By THOMAS R. COP
Special To The Daily
LANSING-Nearly 200 M
State University students n
almost five miles from th
Lansing campus to the sta
itol here yesterday to pr
proposed tuition increasea
A tuition increase of
slated to go into effect I
at MSU if the legislature
Gov. George Romney's bud
ommendations, which cal
cut of over $10 million in t
budget request.
MSU has- asked the st
$57.4 million in operating
for next year, and Rom
ommended that the state's
university be given $47.2
The MSU appropriation l
totalled $55.6 million.
United Students Auspi
The march and rally we

-Daily-Thomas R. Copi
DENTS are shown marching to Lansing in protest of a pros-
se is expected to occur if the state legislature fails to enact
tol steps the students were greeted and addressed by several

PI of Trustees as necessary for the A telegram was read to the
growth and maintenance of edu- students from Claire White: a
Michigan cational quality at this University. member of the MSU board of
marched "The student board further en- trustees.
eir East dorses the U.S. petition opposing "I applaud the efforts of the
ate Cap- legislative cuts and urges all United Students to give high visi-
rotest a genuinely interested students to bility to the financial crisis at
at MSU. join in the rally and march on the MSU and for their support of
$81 i State Capitol . . . Every student Rep. (George F.) Montgomery's
$his stands to lose financially and edu- efforts in behalf of higher edu-
this fall cationally through complacency cation," the telegran said.
follows and inaction ,. " Lansing city police met the
fget rec- T r t ademonstrators at the city limits
11 for a The march to the. Capitol fol-and escorted them to the Capitol.
he MSU lowed a rally oX some 500 people' Legislators Address Group
on the MSU campus. "At the Capitol steps, the group
tate for Basking in bright, spring sun- was addressed by several repre
g funds shine, students sprawled on lawns sentatives of the legislature.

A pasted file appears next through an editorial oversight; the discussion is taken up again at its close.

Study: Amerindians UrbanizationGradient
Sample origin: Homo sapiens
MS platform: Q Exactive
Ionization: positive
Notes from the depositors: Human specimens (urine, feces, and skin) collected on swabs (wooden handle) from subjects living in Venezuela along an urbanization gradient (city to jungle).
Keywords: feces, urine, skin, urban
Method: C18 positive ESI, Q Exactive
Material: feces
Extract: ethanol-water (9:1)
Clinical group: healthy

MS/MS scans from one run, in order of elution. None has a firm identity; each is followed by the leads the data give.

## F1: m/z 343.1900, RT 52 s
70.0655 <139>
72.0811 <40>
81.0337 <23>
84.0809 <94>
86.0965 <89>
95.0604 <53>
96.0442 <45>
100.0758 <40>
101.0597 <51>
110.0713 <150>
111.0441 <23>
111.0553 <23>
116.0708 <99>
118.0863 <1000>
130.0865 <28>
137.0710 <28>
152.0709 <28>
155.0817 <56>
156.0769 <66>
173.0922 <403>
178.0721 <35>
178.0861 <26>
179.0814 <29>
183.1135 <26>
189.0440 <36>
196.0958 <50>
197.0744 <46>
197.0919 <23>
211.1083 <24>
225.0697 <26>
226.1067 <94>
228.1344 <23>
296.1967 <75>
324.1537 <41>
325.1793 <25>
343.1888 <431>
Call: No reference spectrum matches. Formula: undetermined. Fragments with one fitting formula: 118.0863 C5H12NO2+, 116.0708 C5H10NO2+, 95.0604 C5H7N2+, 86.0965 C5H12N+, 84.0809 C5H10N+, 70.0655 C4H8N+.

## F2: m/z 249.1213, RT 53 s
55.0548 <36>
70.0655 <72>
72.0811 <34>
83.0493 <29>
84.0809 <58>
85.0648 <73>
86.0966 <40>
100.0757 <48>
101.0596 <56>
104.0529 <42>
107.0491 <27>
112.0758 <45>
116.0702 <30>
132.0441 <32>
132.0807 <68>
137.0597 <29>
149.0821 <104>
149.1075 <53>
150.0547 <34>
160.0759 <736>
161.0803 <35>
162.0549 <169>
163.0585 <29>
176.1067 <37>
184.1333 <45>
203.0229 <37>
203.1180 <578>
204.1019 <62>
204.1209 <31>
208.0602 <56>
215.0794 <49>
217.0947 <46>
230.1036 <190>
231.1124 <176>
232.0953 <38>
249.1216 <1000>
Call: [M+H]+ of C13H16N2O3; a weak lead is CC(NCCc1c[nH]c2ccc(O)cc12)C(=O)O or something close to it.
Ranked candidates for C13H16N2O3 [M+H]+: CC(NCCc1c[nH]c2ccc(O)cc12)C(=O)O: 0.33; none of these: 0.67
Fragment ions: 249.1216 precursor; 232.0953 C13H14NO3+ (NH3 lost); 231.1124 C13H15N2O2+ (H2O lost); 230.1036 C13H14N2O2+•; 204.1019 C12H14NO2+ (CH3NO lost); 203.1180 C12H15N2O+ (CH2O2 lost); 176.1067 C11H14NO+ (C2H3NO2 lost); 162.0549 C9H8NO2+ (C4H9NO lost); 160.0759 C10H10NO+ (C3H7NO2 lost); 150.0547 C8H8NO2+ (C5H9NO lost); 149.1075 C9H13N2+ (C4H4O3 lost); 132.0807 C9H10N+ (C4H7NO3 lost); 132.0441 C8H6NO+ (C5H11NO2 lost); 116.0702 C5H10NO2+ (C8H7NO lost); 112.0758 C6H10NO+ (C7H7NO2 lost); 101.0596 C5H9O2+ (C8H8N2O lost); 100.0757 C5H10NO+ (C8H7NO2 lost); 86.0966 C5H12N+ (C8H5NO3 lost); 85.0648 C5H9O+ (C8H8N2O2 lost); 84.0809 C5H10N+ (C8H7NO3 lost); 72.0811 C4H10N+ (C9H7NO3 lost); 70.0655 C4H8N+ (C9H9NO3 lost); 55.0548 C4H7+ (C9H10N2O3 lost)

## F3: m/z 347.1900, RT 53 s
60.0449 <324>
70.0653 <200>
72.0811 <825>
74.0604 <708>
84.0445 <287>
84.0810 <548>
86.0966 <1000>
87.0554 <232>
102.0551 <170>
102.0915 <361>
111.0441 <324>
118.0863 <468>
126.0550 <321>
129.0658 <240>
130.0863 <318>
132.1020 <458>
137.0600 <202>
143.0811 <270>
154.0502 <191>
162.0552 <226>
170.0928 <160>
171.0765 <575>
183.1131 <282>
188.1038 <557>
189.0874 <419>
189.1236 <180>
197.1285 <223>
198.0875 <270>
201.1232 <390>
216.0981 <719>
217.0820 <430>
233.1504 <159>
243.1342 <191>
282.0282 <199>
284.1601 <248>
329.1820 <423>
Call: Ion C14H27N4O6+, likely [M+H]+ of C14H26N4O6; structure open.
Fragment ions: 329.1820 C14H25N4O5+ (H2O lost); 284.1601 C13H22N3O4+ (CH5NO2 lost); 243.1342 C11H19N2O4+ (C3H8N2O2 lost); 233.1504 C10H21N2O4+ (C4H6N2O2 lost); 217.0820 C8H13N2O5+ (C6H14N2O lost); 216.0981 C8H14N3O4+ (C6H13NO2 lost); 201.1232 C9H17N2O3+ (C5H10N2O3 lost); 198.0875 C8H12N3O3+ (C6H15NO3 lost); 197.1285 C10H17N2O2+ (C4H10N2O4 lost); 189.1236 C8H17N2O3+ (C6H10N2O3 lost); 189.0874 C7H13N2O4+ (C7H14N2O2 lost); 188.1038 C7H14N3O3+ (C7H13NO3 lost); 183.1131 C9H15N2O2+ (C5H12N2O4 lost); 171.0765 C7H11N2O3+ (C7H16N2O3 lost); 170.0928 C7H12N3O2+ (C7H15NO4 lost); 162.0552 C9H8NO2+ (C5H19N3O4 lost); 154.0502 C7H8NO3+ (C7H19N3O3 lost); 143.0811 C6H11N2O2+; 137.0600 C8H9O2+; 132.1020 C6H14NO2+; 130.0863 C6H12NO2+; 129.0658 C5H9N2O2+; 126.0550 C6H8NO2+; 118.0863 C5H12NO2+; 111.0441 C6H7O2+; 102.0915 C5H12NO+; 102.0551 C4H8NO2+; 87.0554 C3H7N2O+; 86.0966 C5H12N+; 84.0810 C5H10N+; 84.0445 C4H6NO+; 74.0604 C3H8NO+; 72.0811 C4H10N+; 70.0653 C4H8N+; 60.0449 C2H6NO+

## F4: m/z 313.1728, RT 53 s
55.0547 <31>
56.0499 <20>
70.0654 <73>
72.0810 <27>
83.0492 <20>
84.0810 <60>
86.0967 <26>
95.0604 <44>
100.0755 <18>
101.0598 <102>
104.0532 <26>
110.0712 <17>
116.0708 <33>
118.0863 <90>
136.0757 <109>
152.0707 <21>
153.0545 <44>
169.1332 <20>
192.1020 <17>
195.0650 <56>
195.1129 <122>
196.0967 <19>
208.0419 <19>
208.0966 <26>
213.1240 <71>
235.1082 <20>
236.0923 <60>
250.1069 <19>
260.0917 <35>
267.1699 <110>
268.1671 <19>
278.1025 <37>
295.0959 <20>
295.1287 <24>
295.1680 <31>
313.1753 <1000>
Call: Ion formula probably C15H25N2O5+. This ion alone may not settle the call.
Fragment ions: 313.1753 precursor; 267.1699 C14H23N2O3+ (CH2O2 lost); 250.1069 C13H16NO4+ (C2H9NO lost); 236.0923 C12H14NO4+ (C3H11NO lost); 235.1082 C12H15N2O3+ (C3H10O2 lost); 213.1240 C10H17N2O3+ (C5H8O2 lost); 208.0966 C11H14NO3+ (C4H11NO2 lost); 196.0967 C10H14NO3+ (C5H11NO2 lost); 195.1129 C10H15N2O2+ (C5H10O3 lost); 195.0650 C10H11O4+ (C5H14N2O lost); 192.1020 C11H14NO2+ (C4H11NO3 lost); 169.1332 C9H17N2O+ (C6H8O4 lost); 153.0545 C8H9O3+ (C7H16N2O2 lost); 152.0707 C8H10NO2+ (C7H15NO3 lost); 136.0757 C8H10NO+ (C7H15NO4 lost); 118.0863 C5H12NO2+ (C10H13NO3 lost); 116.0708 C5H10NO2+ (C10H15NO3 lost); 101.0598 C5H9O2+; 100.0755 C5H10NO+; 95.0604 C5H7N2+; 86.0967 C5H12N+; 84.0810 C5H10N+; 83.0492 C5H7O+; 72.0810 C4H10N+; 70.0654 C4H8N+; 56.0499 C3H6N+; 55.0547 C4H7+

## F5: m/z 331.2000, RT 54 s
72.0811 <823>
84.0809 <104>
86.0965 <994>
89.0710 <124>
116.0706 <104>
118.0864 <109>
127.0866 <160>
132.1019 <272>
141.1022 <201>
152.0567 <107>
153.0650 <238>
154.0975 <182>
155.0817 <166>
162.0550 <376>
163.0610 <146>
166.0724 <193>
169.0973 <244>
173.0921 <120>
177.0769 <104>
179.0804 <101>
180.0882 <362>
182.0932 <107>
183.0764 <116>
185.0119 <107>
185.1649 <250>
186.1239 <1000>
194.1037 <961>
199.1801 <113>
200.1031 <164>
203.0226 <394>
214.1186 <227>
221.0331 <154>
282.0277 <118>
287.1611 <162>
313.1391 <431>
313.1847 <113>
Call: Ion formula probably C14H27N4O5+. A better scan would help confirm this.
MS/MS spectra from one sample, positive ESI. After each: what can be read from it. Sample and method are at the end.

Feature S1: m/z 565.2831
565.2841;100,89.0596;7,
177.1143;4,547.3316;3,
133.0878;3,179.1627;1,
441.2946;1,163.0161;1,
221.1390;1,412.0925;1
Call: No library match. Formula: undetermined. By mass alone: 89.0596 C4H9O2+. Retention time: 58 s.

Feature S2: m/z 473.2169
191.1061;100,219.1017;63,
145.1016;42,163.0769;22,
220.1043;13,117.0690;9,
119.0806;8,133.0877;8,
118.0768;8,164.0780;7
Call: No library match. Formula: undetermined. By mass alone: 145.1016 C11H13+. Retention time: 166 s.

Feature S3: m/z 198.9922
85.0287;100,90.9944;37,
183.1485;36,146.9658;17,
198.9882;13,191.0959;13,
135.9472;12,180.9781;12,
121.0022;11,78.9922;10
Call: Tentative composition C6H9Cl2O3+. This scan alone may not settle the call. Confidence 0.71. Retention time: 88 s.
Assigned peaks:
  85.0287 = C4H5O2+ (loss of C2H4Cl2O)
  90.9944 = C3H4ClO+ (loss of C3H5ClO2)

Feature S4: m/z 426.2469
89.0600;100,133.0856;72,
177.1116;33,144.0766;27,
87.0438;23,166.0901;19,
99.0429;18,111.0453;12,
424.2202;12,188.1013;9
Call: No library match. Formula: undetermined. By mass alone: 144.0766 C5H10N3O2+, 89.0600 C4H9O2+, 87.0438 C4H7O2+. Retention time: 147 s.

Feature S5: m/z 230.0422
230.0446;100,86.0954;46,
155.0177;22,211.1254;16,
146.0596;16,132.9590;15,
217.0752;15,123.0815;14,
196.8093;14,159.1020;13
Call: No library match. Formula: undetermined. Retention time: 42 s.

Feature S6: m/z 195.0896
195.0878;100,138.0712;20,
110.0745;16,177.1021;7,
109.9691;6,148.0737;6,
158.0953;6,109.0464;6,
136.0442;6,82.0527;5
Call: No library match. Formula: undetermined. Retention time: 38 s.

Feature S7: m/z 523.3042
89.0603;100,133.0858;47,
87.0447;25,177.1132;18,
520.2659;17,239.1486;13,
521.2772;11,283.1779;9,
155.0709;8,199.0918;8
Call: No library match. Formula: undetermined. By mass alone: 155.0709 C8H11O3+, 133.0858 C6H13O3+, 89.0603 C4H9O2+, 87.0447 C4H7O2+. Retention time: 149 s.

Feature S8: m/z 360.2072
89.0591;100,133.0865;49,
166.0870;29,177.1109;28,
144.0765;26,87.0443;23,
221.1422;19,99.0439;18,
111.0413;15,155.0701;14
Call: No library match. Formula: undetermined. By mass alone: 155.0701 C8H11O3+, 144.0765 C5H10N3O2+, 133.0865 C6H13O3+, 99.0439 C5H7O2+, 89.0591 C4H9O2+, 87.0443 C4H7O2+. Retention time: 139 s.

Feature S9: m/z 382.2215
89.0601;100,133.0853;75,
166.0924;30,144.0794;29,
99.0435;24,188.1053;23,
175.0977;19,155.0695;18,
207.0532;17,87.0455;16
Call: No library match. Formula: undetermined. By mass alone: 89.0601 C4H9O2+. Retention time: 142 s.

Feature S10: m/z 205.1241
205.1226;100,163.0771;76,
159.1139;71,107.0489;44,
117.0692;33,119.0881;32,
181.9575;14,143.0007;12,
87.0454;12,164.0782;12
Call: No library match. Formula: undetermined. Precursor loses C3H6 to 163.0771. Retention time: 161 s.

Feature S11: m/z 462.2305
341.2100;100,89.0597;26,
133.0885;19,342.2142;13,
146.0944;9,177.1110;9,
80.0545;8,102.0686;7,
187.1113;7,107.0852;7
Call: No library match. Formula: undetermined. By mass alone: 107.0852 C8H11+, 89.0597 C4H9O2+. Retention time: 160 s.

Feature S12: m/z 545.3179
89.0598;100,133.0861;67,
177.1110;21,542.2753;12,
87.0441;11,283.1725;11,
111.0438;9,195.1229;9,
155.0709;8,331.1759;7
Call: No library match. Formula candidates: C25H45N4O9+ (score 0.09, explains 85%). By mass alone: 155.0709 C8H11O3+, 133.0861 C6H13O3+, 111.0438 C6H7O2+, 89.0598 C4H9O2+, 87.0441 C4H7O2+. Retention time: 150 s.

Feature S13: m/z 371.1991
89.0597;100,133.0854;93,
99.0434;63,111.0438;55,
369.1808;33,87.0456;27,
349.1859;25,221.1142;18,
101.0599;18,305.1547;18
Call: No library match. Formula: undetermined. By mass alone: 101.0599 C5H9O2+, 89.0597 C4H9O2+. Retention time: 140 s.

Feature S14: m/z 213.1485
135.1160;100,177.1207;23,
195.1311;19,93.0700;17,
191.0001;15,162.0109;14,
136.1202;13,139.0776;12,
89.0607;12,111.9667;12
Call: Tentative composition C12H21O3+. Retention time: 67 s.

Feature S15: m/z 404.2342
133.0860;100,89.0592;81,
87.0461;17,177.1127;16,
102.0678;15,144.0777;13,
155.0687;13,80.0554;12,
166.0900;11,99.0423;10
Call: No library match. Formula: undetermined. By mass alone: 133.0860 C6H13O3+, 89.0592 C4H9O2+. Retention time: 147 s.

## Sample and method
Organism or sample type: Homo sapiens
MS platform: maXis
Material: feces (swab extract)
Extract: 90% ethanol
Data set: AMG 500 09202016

ney rec- and benches as they listened to Rep. Montgomery (D-Detroit)
s largest speeches by faculty members and told the crowd that in order for
million. leaders of the United Students MSU to get the appropriation it.
ast year campus organization as well as asked for, a fiscal reform package
members of the Student Govern- must pass the legislature. He
ices ing Board. noted that no program will pass
ere held "I think they have a worthy unless morey public support is
United cause," said Dr. Charles C. Kil- shown for the adoption of such .a
organ- lingsworth, professor of labor and measure. He urged a "letter-writ-
ear ago. industrial relations and a member ing" campaign in support of fiscal
ernment, of a faculty committee to study reform. He added that the legis-
recently the budget. lature considers July 1 as a dead-
hport of Kllingsworth told the students line for passage of fiscal reform
ssociated would be "assured if the legislature The new fiscal year starts on
by fails to appropriate more money" that datei that If tere ismn
ge HarI t MSU. fiscal reform by that time, an
Ie HaTrustee Reads Telegram austerity budget will have to be
Board A student speaker urged the put into affect.
ssly in- gathering to' join the five-mile Work in Electoral Politics
niversity march to the capitol Sen. Roger Craig (D-Dearborn)
George "It's a nice day for a walk, you'll said that he was glad to see a
port the meet lots of people and get lots display of concern on the part of
;U Board of attention," he said. the demonstrators, but felt that
work in electoral politics would be
j ..," T'ithe most effective way to accom-